At a press conference Thursday afternoon, members of the Seattle Black Collective Voice from the Capitol Hill Organized Protest (CHOP) sought to "reclaim the narrative" of the area following a weekend of gun violence, slow police and fire responses to that violence, demands from the mayor and the police chief to leave the zone, and growing resistance to the protests from local businesses and apartment dwellers.
Naudia Miller, co-executive director of the Harriet Tubman Foundation for Safe Passage (HTFSP), presented survey results and read from a statement and took a few questions alongside her mom/HTFSP director Jesse Miller and Black Star Farmer Marcus Henderson.
Miller argued the East Precinct "was never the goal of the Black collective or the allies" at CHOP. She said the Seattle Police Department drew the zone's borderlines when they "terrorized" the neighborhood and the protesters who they had kettled on 11th and Pine for over a week.
She didn't come down on one side or the other in the debate about whether CHOP residents should stay put or leave the precinct, but said the group would continue expressing its First Amendment rights and would "be there to educate" those who "choose to hold space at CHOP."
“It’s the will of the people,” Miller said when asked how long CHOP residents plan to camp out.
She did, however, reaffirm the CHOP demands—i.e. release all jailed protesters, and defund SPD by at least 50% and use those dollars to fund housing, health care, and community restorative justice programs—and she made it clear that the Black collective voices "will not be bought off."
Miller said forceable removal of the activists at CHOP "will not stop us or our movement," which stands ready to "take action" and to collaborate everywhere. Last week Mayor Durkan committed to "peacefully and in the near future" taking back the police station they abandoned and sending "de-escalation teams" to clear the park.
Citing a survey she distributed two weeks ago, Miller said Seattle Black Collective Voice answers a call for Black leadership from a majority of the CHOP's mostly white residents.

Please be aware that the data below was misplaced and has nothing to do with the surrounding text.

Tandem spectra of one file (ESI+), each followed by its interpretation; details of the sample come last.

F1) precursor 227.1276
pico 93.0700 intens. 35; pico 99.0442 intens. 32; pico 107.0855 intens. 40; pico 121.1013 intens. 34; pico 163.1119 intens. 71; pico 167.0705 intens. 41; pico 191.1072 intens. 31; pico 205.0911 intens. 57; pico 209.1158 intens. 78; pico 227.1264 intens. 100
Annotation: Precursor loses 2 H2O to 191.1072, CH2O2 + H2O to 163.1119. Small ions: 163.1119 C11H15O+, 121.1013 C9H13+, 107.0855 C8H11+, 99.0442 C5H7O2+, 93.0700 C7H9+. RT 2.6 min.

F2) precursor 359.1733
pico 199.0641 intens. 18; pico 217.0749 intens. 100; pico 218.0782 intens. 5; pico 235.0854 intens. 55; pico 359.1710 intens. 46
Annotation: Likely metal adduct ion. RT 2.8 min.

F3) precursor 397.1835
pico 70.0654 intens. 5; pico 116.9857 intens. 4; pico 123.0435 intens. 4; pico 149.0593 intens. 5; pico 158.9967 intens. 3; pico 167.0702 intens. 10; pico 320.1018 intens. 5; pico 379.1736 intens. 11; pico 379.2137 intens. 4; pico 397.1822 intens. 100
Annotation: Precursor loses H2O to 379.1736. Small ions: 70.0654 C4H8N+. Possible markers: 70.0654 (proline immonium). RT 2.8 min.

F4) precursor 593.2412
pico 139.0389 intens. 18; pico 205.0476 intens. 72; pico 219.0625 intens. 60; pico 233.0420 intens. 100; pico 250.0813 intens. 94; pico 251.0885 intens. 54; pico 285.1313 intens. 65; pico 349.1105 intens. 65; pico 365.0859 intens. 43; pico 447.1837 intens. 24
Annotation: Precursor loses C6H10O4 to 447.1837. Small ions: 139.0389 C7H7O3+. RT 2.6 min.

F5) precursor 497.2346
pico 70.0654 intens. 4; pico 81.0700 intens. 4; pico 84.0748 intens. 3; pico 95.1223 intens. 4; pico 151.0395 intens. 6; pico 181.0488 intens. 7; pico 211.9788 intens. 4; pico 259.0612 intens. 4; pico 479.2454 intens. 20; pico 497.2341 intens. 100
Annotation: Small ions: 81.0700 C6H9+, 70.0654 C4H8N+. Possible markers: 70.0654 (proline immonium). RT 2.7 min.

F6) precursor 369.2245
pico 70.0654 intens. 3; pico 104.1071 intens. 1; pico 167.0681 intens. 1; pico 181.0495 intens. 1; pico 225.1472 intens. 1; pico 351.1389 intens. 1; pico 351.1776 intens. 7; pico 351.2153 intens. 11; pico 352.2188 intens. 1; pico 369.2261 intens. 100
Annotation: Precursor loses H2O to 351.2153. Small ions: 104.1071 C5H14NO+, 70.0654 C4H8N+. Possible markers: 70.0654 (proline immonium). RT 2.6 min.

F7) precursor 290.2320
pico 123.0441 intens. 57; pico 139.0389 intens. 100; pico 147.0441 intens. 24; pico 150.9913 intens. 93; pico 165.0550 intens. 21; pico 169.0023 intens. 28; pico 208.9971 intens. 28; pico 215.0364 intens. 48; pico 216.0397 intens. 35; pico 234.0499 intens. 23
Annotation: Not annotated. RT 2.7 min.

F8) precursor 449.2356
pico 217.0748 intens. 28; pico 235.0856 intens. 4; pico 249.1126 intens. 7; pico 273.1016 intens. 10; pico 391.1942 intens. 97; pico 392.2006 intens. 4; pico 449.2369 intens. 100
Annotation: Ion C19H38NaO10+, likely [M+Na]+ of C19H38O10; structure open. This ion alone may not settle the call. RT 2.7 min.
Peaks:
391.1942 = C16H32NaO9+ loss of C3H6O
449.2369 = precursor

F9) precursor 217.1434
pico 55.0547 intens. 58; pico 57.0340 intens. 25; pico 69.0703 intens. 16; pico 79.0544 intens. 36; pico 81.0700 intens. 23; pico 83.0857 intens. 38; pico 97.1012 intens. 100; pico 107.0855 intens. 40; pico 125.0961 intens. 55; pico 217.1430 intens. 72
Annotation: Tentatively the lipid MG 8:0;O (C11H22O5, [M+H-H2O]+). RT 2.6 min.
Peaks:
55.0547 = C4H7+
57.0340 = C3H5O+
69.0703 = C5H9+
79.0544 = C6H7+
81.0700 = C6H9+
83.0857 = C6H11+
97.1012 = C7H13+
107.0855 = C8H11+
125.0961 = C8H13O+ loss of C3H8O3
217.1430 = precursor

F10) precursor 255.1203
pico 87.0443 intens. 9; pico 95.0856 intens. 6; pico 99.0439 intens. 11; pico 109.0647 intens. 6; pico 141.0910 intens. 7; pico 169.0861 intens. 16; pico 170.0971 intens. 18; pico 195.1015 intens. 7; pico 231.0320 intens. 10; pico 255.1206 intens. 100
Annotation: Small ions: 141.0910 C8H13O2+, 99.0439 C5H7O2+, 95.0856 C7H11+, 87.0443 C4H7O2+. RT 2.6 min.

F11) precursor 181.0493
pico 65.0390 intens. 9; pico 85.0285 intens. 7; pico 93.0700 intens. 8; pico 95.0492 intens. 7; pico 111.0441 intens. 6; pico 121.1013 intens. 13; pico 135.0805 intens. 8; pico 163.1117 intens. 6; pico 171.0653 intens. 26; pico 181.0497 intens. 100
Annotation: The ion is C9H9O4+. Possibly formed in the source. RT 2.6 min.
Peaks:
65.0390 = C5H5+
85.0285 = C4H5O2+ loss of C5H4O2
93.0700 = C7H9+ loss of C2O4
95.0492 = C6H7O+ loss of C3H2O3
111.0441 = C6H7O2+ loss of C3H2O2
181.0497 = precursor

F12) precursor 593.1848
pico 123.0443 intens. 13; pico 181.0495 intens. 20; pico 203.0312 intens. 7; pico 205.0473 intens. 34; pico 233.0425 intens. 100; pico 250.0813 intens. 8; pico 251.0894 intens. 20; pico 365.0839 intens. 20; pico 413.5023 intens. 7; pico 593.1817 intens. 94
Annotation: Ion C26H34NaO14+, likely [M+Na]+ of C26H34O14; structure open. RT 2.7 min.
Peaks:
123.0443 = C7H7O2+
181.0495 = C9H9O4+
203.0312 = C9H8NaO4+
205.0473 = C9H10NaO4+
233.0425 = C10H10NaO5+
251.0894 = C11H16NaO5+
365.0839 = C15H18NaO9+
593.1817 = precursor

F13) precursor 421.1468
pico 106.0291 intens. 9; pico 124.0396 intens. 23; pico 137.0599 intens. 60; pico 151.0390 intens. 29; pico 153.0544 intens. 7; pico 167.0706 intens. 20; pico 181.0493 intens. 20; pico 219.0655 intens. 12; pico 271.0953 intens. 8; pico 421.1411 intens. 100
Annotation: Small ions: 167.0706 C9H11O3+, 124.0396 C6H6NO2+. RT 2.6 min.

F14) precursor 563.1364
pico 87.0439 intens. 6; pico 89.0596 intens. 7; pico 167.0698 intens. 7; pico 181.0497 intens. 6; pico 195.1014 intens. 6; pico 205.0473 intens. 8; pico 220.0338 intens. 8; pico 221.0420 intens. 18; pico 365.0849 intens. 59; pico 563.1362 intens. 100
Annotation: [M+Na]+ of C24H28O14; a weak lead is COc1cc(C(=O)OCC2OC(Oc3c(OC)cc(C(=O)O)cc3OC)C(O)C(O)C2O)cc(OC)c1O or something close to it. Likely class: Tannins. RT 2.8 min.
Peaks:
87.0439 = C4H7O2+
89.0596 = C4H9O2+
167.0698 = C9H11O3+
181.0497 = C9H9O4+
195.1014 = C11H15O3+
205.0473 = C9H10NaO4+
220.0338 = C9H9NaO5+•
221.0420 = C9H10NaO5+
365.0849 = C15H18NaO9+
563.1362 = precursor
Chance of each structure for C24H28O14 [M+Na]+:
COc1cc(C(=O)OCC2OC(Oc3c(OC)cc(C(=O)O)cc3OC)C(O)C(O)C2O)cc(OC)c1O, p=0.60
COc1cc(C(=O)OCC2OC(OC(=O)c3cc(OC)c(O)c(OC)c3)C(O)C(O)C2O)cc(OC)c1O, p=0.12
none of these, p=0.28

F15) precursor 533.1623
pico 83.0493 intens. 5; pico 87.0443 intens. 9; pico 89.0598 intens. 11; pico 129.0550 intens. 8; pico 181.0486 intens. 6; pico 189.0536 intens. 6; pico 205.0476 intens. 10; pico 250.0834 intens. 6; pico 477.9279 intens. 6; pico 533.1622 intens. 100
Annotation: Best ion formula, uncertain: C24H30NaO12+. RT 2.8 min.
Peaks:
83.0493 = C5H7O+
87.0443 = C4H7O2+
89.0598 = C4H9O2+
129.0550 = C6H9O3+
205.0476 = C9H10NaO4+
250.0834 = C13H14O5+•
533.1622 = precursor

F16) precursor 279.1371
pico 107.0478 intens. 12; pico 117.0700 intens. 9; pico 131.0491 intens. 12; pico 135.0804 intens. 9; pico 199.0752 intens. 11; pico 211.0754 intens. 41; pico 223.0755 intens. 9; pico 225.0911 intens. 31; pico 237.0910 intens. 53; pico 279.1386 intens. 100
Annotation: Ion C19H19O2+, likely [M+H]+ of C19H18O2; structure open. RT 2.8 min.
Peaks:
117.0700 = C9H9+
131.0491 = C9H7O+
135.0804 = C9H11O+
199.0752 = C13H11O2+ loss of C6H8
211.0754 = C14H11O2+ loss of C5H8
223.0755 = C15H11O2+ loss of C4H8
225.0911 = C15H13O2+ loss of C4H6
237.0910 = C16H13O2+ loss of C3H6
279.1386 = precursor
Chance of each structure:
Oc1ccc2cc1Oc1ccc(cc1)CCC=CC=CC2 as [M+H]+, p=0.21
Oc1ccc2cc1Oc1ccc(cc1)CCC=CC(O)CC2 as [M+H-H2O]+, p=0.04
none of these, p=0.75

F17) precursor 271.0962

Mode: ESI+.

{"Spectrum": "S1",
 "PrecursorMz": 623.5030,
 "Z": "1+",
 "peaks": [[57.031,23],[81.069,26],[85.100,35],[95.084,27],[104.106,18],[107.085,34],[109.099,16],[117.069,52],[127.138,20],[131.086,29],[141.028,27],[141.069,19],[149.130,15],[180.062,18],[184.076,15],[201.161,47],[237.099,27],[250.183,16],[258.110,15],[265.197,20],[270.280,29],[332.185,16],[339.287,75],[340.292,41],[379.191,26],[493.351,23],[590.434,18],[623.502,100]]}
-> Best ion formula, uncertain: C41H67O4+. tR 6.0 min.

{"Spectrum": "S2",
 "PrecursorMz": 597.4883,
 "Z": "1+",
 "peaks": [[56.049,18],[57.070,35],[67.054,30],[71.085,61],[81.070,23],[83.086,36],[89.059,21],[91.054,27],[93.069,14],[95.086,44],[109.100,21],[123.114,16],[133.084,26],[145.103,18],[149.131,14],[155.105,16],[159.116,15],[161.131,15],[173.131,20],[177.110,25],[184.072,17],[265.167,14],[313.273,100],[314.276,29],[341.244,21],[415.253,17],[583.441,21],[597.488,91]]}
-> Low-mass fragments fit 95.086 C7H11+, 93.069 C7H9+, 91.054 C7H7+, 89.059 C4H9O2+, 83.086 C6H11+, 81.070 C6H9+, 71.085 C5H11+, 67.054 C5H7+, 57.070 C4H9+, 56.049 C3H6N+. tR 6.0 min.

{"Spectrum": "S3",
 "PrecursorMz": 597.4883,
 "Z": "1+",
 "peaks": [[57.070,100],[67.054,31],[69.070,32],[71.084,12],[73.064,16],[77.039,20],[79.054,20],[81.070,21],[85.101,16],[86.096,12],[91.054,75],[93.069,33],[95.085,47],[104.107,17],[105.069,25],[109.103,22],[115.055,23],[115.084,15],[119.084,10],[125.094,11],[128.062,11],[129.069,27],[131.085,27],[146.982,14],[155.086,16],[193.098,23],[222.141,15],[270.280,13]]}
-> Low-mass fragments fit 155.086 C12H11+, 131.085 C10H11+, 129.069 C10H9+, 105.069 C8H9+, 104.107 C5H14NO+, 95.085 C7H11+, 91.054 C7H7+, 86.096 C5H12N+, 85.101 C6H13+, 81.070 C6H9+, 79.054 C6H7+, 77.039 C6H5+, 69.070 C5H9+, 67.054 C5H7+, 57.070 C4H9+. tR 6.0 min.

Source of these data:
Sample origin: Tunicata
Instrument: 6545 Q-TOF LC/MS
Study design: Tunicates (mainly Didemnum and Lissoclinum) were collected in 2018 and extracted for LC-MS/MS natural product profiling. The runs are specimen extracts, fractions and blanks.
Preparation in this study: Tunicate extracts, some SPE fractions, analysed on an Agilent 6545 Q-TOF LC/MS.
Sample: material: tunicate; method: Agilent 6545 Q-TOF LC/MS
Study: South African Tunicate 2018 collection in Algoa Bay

Miller also put blame for the shootings and other issues at CHOP on the shoulders of state and local officials. "Homelessness, substance abuse, and gun violence have been longstanding problems in the area. Governing bodies have continued to fail at resolving these issues despite clear direction from Black and Indigenous POC leaders who represent the communities impacted the most," she said.
As with all things CHOP, however, the Black collective voices don't seem to speak for the whole group. A few minutes after the press conference, one of the other protesters said there will be another press conference at 2:00 p.m. tomorrow announcing other demands. I'll update this post when I hear more about that.
Over the phone, Henderson drew a line between CHOP and BCV. "The Black Collective Voice is not CHOP, but we were formed and born from CHOP," he said.
Though the group only came together in the last few weeks, Henderson said he was "in awe" of BCV's organizational prowess and of their vision of offering educational experiences and skills training to communities.
As he's done at Cal Anderson, he plans to teach farming and gardening skills to empower people and to open up larger discussions about land use and gentrification.
Talks with Seattle's parks and public utilities departments about making permanent the garden in Cal Anderson have been fruitful, Henderson said.